BOSTON -- Dear Red Sox Nation,
It's time. It's time to say goodbye to the love of your baseball life. It's time to plant a big wet one and then walk away.
It's time to break up with 2004.
I'm not saying to forget the Red Sox team that ended the 86-year-old "Curse of the Bambino," that took Billy Buck off the scapegoat hook, that singlehandedly revitalized the sports publishing industry (at least eight Red Sox-related books from 2004). I'm just saying that was then, this is now. And this -- the '07 version of the Sox -- just left welts on the Colorado Rockies and took the critical 1-0 lead in the World Series.
Wednesday night's 13-1 no-doubter was yet another reason for you to have a crush on these Red Sox. It was -- using a Rockies management term for their recent ticket snafu -- "an external, malicious attack.''
First, the Red Sox beat up 17-game winner Jeff Francis, whaling away as early as the second pitch, when 5-foot-9 (yeah, sure) Dustin Pedroia homered off the thin scalp of the Green Monster. Then they tortured Rockies middle relievers Franklin Morales and Ryan Speier, who held his own personal walk-a-thon (three batters, three bases-on-balls, three forced-in runs) in the disastrous 34-minute fifth inning.
The baby-faced Francis looked like he needed a juice box. He was down 3-0 before he could adjust his cap.
Meanwhile, the Red Sox, who lead the league in 5 o'clock shadows, looked like they had enough energy left for a bar fight against shrimpers. There was that much of a difference in swagger. That's not a rip on the Rockies, who will recover from their Game 1 dry heave, but further evidence of just how good the Red Sox are.
"We made Francis work a little bit,'' said Boston first baseman Kevin Youkilis, who didn't play in the 2004 World Series.
A little bit? That was the longest four-inning, 103-pitch outing of Francis' life.
"Not many people last until the sixth inning against us,'' said Red Sox starter Josh Beckett.
These Red Sox aren't exactly the same character-driven circus of three seasons ago. They're not the Idiots. They don't "cowboy up." What they do is hit and pitch opposing teams into submission. They grind you down like rock to fine gravel. That's what they did to the Rockies. Three runs in the first, one in the second, two in the fourth, and seven in the decisive fifth. You could hear the screams all the way from Denver.
Is Beckett ever going to lose a playoff game? He's now 4-0 in this postseason and has another start left -- if the Series goes to a Game 5. His fastball left more contrails than the fighter jets that buzzed Fenway Park before the first pitch. Beckett struck out the first four batters he faced, nine in all. Gee, that must have been fun for the Rockies: eight days off, and when they report back to work, Beckett is waiting. Good luck with that.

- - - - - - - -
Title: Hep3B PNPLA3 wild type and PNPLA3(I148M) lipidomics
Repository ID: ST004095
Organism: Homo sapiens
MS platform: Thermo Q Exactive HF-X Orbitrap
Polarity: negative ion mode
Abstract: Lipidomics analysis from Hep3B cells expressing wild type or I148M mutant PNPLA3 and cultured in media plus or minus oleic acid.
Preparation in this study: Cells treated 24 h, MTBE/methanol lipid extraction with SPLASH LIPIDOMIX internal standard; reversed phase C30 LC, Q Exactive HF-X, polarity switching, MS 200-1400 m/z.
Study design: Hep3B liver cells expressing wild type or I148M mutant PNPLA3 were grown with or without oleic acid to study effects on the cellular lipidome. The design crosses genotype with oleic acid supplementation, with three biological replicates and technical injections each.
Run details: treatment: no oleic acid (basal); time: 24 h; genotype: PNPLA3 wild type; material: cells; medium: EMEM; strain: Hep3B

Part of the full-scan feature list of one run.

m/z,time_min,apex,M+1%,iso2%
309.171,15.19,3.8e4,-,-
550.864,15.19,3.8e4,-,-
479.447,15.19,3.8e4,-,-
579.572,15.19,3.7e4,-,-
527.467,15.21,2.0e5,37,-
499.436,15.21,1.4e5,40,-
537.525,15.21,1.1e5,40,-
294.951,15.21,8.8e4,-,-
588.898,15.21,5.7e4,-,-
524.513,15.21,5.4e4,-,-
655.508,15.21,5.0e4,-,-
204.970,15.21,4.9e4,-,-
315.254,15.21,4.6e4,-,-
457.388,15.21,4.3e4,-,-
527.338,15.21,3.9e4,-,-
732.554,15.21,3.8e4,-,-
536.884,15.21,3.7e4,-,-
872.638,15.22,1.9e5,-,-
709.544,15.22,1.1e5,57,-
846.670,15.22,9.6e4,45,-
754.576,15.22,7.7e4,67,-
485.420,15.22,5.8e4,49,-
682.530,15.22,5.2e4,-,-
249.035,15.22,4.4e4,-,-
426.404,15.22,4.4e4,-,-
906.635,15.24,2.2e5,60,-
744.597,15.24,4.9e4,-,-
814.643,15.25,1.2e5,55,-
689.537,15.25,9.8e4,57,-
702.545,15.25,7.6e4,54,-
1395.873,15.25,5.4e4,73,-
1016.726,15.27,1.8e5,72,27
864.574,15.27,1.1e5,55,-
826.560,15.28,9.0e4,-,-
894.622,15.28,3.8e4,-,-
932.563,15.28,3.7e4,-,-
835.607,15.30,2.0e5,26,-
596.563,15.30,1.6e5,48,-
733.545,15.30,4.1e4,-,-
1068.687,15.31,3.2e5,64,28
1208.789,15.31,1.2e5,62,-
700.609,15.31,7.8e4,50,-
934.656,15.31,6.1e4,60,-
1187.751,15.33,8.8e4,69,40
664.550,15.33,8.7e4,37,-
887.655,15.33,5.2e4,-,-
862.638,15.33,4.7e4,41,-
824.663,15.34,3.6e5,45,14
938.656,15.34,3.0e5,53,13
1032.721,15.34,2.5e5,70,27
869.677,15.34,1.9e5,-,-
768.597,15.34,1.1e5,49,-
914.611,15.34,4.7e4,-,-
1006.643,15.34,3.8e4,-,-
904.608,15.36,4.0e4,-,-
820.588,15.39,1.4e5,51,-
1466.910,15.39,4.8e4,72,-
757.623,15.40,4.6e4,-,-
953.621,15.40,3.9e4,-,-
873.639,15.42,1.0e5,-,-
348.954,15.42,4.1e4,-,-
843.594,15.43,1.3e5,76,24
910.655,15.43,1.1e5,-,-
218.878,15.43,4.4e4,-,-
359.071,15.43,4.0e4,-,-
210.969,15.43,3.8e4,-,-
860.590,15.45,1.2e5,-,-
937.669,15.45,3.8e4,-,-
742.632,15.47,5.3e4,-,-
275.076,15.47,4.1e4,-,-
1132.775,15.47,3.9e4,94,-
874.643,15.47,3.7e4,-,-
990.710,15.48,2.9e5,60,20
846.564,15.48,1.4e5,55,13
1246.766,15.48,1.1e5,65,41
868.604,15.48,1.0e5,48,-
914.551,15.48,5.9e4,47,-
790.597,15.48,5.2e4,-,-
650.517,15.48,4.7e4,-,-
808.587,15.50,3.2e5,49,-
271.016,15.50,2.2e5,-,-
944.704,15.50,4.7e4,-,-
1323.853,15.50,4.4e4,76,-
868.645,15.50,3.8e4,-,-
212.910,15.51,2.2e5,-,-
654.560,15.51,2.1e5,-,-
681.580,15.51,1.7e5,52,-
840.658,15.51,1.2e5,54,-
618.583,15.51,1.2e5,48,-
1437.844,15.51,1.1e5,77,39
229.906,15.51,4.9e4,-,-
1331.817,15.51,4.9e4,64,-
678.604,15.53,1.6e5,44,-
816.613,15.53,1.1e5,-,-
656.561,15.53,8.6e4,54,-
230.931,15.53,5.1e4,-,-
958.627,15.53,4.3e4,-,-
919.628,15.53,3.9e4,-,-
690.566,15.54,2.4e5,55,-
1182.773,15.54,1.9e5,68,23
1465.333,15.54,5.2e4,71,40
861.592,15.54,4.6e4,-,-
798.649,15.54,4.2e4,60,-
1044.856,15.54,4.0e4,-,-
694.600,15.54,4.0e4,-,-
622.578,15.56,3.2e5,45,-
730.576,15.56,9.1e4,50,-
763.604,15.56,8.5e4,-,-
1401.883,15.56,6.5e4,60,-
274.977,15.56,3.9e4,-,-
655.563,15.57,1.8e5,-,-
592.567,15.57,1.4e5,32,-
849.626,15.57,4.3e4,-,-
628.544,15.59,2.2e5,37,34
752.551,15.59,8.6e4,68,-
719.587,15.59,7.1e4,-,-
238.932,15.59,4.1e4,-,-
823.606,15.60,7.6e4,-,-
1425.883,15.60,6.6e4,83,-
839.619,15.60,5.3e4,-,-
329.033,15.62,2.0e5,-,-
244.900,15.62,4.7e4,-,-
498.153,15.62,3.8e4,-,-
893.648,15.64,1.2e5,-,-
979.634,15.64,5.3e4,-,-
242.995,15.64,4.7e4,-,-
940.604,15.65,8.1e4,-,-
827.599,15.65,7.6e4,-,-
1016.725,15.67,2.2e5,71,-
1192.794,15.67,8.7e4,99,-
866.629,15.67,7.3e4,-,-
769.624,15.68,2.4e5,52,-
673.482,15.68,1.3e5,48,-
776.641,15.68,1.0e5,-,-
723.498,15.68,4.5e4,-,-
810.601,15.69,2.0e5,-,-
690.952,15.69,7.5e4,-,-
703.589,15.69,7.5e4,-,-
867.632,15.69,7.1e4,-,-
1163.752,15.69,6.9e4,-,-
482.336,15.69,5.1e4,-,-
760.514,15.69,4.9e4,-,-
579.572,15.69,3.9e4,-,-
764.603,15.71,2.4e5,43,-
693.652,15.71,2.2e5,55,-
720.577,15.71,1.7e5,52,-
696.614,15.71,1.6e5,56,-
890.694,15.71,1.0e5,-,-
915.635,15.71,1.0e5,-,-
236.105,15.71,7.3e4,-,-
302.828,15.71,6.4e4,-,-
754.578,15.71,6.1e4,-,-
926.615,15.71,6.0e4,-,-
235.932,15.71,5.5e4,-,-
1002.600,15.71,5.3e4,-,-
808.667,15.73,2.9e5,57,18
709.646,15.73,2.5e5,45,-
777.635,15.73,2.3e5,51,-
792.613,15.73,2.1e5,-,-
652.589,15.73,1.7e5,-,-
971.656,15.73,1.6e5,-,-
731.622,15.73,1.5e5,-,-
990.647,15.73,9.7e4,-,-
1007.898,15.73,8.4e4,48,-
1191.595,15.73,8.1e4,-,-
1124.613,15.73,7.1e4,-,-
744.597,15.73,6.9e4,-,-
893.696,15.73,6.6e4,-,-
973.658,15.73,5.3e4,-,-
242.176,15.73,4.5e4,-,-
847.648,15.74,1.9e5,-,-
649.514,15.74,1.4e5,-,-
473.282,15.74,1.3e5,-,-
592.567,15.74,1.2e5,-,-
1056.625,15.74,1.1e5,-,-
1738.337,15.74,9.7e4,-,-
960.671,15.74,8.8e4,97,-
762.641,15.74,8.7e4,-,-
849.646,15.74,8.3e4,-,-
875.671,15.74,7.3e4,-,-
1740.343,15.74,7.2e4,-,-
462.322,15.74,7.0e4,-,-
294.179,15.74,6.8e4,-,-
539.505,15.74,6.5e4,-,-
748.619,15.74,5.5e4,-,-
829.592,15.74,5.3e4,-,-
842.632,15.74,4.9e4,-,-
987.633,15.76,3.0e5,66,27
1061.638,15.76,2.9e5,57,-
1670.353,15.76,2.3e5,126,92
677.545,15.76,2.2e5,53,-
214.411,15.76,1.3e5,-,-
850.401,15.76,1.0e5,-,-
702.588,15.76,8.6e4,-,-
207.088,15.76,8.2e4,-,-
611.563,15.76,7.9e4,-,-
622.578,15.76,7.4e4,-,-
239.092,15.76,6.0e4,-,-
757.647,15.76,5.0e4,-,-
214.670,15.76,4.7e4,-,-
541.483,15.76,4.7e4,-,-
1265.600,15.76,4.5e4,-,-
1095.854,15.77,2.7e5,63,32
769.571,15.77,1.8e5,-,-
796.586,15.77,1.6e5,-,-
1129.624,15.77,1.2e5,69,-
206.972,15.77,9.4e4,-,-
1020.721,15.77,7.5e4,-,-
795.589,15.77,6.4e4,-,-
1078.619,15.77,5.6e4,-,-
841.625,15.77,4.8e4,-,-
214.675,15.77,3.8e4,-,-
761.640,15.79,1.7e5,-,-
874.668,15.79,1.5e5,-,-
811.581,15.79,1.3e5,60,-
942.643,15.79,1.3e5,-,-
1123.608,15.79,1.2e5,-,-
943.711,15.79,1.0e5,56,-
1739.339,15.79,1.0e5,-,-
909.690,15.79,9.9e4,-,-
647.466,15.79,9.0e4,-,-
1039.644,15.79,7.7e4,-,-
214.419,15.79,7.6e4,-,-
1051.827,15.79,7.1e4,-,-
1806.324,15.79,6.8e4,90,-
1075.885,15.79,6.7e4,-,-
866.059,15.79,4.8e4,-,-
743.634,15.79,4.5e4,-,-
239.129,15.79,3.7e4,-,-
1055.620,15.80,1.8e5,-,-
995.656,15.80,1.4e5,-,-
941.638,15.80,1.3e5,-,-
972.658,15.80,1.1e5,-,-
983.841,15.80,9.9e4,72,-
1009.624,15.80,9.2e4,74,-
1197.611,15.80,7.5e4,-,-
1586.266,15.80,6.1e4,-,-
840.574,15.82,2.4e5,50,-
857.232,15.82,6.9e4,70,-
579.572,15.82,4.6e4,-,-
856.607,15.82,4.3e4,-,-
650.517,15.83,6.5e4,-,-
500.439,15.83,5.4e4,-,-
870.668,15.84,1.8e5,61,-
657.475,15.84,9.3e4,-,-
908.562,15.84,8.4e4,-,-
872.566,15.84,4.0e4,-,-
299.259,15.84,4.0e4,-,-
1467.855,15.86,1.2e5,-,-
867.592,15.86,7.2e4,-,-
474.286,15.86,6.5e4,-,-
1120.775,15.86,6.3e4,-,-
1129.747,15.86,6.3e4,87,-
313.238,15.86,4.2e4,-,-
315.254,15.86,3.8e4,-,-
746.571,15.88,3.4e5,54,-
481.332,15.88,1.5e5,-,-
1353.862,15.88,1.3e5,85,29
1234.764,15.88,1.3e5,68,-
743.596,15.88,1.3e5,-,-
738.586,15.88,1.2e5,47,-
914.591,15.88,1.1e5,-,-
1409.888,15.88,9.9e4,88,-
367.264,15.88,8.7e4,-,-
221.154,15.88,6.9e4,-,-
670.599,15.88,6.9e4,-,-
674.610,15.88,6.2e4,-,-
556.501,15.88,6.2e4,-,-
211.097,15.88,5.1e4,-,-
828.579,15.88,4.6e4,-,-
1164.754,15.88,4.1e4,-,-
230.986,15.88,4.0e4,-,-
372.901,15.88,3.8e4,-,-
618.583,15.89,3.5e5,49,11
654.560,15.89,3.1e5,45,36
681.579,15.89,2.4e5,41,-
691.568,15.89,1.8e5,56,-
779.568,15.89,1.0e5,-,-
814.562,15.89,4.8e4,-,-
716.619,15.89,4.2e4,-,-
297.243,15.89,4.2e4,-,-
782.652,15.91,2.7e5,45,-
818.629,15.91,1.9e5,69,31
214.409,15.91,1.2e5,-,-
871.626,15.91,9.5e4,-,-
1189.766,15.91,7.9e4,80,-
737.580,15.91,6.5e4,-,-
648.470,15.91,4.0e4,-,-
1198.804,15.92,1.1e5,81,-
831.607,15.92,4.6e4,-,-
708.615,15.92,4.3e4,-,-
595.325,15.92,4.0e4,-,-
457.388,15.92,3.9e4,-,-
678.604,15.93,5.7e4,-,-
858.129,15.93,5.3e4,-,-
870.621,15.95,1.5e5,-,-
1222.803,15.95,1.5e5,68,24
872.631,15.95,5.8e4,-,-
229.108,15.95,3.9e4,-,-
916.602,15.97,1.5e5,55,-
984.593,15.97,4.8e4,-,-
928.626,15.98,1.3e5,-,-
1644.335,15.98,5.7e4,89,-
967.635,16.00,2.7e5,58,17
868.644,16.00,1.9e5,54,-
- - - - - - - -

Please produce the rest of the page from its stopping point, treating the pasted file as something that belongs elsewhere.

"I held them off just long enough," said the straight-faced Beckett, who lost to Francis and this same Rockies team in June. Payback.
"He's as advertised,'' said Rockies manager Clint Hurdle of Beckett. "We've seen it before. We saw more of it tonight.''
The Rockies, winners of 21 of their previous 22 games, saw everything in Game 1, none of it in their favor. They were nervous. And they were rusty enough (eight days between games) to require a long spray of WD-40. Most of all, they were crummy.
So dominant were the Red Sox, that about the only employee on the payroll who didn't have a hit Wednesday evening was Wally the mascot, who, by the way, arrived at the Fens in an oversized limo.
Speier probably would have walked him anyway.
Pedroia had that leadoff home run. Youkilis had two hits and scored three times. David Ortiz had three hits and two RBIs. Manny Ramirez had three hits, three runs and two RBIs. Jason Varitek had two hits. So did J.D. Drew. Julio Lugo had three.
The Red Sox tied a World Series record with eight doubles. And those 13 total runs and the 12-run margin were the most in Game 1 history.
"They grind pitchers up,'' said Beckett.
There aren't many guarantees in playoff baseball, but winning the first game of the Series comes close. Nine of the last 10 world champions won Game 1. So it matters, even more than home-field advantage has mattered in recent years.
But the Rockies will cling to another piece of baseball history: The two previous teams that won this big in the opener -- the 1959 Chicago White Sox and the 1996 Atlanta Braves -- didn't win the World Series. It isn't much, but it's something.
Still, these Red Sox deserve your full and undivided attention. Nothing against the '04s, but enough already with the constant reminders of what happened back in the day. They've had almost three years of backslaps and free brews -- all deserved -- but now it's time for guys such as Beckett, Pedroia, Drew, Youkilis, and Lugo, to name a few, to get their own moment. They've earned it.
Shortly before the game began, the Fenway scoreboard featured a long video highlight of that 2004 team's playoff run, all to the sound of The Beatles' "A Day In The Life.'' But here's the thing: They had their day. The 86 years of misery were exorcised. How do we fast-forward the machine?
Wednesday night's win should help. Three more wins after it will help more.
Gene Wojciechowski is the senior national columnist for ESPN.com. You can contact him at firstname.lastname@example.org. He co-authored Jerome Bettis' autobiography, "The Bus: My Life In and Out of a Helmet," which is available now.